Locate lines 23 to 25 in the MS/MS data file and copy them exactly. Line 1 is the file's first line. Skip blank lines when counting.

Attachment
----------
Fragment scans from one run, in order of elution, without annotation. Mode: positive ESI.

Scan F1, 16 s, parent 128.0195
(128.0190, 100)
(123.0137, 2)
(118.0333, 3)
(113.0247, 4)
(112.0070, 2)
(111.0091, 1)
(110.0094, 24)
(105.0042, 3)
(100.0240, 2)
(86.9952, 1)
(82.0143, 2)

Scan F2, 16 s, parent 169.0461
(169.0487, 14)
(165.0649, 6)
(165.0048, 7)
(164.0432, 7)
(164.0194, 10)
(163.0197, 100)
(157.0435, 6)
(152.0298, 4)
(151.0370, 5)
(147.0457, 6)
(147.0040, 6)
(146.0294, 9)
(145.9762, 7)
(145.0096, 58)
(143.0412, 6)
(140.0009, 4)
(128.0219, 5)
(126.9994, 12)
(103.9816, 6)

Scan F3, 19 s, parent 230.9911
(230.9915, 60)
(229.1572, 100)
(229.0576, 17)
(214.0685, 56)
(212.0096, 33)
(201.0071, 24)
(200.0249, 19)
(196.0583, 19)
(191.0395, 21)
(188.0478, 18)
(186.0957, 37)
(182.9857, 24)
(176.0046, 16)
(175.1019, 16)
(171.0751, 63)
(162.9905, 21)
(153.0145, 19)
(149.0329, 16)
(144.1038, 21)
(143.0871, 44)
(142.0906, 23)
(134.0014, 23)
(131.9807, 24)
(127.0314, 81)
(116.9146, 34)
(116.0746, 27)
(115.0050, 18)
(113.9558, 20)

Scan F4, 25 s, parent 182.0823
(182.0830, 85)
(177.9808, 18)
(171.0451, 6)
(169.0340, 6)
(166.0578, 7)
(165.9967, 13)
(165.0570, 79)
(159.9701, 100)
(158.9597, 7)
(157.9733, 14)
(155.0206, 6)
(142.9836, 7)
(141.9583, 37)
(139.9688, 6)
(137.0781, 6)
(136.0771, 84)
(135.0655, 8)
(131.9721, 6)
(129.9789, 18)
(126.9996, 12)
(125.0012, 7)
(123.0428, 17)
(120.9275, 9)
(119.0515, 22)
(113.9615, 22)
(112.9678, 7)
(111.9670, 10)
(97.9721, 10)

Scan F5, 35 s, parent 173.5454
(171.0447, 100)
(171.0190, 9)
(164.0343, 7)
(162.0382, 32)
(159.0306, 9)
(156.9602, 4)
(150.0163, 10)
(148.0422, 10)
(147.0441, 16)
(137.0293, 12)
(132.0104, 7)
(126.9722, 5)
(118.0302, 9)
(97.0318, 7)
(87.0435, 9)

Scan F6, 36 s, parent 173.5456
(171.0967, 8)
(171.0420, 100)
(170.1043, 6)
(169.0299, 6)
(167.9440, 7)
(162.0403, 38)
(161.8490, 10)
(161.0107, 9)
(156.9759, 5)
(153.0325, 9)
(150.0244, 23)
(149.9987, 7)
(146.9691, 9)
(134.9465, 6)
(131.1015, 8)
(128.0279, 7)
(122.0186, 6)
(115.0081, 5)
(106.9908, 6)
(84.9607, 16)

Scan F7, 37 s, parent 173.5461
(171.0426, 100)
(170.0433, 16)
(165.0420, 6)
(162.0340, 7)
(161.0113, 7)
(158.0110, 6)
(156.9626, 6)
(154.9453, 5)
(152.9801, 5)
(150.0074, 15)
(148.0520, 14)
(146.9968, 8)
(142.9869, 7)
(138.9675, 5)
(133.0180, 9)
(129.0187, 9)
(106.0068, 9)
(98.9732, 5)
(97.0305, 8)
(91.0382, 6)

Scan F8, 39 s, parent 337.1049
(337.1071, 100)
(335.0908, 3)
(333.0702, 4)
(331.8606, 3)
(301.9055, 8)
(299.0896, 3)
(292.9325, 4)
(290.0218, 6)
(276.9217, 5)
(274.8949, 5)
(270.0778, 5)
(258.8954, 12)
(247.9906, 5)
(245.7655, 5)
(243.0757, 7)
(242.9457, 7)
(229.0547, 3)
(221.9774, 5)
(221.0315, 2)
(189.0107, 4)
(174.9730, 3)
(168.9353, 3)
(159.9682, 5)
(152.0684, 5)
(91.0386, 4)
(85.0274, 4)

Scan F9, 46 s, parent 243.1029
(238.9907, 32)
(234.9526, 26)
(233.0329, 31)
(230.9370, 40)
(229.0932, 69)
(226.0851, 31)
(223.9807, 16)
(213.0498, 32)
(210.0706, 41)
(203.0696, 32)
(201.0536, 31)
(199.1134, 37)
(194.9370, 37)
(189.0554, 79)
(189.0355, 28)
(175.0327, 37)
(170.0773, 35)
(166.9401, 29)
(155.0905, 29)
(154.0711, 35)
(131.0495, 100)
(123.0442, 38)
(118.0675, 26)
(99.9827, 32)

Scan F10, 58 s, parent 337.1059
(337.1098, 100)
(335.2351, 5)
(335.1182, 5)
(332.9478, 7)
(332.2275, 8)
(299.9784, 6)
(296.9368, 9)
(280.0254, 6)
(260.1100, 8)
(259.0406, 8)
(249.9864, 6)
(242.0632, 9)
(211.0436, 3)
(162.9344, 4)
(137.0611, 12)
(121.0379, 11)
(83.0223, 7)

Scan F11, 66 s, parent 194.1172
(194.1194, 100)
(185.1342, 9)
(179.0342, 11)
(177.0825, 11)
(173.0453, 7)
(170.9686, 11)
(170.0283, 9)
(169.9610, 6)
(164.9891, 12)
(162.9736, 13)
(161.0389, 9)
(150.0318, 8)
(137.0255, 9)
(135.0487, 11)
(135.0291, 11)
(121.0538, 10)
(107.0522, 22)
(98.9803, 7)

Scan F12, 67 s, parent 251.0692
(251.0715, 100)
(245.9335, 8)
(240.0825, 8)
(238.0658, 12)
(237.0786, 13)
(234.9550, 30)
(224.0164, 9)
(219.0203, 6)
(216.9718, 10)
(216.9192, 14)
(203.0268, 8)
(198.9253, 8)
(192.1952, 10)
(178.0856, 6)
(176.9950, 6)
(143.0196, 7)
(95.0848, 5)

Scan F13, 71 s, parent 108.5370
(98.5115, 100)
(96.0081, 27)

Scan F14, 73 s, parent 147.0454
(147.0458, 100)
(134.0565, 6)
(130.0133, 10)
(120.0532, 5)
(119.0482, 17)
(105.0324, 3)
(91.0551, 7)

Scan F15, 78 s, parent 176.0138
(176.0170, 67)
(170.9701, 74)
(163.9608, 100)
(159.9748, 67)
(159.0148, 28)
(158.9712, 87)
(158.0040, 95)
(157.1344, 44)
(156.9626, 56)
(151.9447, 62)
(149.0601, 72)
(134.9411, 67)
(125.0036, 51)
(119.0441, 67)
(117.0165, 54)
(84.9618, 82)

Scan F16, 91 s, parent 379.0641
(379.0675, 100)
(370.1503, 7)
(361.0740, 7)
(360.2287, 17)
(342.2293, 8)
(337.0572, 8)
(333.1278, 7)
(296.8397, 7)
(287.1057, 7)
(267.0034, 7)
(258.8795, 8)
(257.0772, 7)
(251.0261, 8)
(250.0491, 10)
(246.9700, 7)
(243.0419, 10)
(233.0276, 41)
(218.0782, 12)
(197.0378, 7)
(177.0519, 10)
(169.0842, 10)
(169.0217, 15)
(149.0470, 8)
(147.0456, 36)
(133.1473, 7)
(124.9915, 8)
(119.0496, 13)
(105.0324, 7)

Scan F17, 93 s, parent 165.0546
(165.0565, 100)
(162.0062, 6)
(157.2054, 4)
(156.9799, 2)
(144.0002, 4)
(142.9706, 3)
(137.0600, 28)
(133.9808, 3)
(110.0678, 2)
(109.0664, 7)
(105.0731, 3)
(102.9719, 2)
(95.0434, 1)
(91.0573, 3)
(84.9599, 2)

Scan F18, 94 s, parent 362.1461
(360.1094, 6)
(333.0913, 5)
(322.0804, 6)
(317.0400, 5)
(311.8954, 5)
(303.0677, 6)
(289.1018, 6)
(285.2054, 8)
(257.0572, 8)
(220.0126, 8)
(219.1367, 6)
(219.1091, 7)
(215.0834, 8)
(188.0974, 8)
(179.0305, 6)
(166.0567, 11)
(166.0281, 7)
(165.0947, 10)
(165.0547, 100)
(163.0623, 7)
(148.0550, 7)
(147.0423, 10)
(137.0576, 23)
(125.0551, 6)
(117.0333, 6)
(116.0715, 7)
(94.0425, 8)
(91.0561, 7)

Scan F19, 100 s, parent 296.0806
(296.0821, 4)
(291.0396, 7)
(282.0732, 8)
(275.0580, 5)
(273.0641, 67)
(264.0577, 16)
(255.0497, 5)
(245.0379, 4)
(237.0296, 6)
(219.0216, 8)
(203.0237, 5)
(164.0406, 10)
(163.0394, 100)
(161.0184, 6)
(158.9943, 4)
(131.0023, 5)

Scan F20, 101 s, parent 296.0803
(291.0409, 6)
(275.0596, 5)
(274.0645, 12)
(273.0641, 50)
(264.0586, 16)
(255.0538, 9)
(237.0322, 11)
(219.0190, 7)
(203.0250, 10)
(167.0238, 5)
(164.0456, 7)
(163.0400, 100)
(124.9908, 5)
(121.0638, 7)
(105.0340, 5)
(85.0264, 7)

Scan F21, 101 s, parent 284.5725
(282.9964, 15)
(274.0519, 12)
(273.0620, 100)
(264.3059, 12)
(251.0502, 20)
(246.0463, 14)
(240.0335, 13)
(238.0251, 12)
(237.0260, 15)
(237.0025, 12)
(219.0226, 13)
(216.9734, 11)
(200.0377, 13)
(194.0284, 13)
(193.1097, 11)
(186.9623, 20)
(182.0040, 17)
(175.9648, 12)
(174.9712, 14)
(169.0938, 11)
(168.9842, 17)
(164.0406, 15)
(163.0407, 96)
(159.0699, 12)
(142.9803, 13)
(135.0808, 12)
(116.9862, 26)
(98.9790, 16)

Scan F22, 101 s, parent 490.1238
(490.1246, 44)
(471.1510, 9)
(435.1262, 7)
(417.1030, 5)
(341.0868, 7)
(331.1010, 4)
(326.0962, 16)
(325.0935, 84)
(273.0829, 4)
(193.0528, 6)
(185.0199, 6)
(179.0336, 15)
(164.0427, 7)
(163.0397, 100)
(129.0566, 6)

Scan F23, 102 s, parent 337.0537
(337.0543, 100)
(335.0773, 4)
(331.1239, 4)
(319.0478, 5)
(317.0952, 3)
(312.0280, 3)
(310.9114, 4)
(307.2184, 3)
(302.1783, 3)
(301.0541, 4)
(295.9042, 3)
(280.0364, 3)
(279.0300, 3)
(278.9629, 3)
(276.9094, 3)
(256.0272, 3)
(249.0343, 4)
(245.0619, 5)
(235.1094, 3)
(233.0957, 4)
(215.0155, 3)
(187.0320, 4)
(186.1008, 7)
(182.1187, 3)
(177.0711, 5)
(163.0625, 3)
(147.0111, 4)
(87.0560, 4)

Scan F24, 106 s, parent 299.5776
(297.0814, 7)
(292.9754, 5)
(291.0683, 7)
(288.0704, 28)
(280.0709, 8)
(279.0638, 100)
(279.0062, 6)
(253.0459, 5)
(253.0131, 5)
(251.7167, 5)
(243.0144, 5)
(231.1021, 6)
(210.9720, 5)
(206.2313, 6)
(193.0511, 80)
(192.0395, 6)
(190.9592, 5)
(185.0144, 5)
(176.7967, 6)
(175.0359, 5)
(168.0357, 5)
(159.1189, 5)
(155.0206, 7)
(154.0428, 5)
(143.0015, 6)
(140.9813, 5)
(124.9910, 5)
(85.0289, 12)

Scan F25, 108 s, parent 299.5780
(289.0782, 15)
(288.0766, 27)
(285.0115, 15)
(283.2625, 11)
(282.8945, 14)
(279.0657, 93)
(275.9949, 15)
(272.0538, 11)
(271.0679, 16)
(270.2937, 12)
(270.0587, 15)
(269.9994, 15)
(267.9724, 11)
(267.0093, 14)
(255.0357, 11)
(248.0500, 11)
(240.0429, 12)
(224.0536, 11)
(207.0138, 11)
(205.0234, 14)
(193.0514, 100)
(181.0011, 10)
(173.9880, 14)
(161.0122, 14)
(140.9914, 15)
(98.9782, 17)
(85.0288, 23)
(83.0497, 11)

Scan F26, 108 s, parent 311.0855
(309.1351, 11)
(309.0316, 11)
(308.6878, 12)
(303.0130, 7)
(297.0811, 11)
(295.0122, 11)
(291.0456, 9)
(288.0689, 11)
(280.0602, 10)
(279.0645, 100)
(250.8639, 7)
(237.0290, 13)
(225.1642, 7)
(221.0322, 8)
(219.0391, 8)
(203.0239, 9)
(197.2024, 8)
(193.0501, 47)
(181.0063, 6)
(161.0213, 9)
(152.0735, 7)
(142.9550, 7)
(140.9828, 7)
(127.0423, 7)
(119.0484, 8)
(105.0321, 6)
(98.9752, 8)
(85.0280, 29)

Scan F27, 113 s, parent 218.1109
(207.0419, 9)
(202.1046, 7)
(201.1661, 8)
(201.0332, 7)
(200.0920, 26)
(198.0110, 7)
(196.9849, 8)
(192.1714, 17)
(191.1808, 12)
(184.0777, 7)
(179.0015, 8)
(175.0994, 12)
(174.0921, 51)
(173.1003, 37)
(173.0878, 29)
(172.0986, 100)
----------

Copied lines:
(151.0370, 5)
(147.0457, 6)
(147.0040, 6)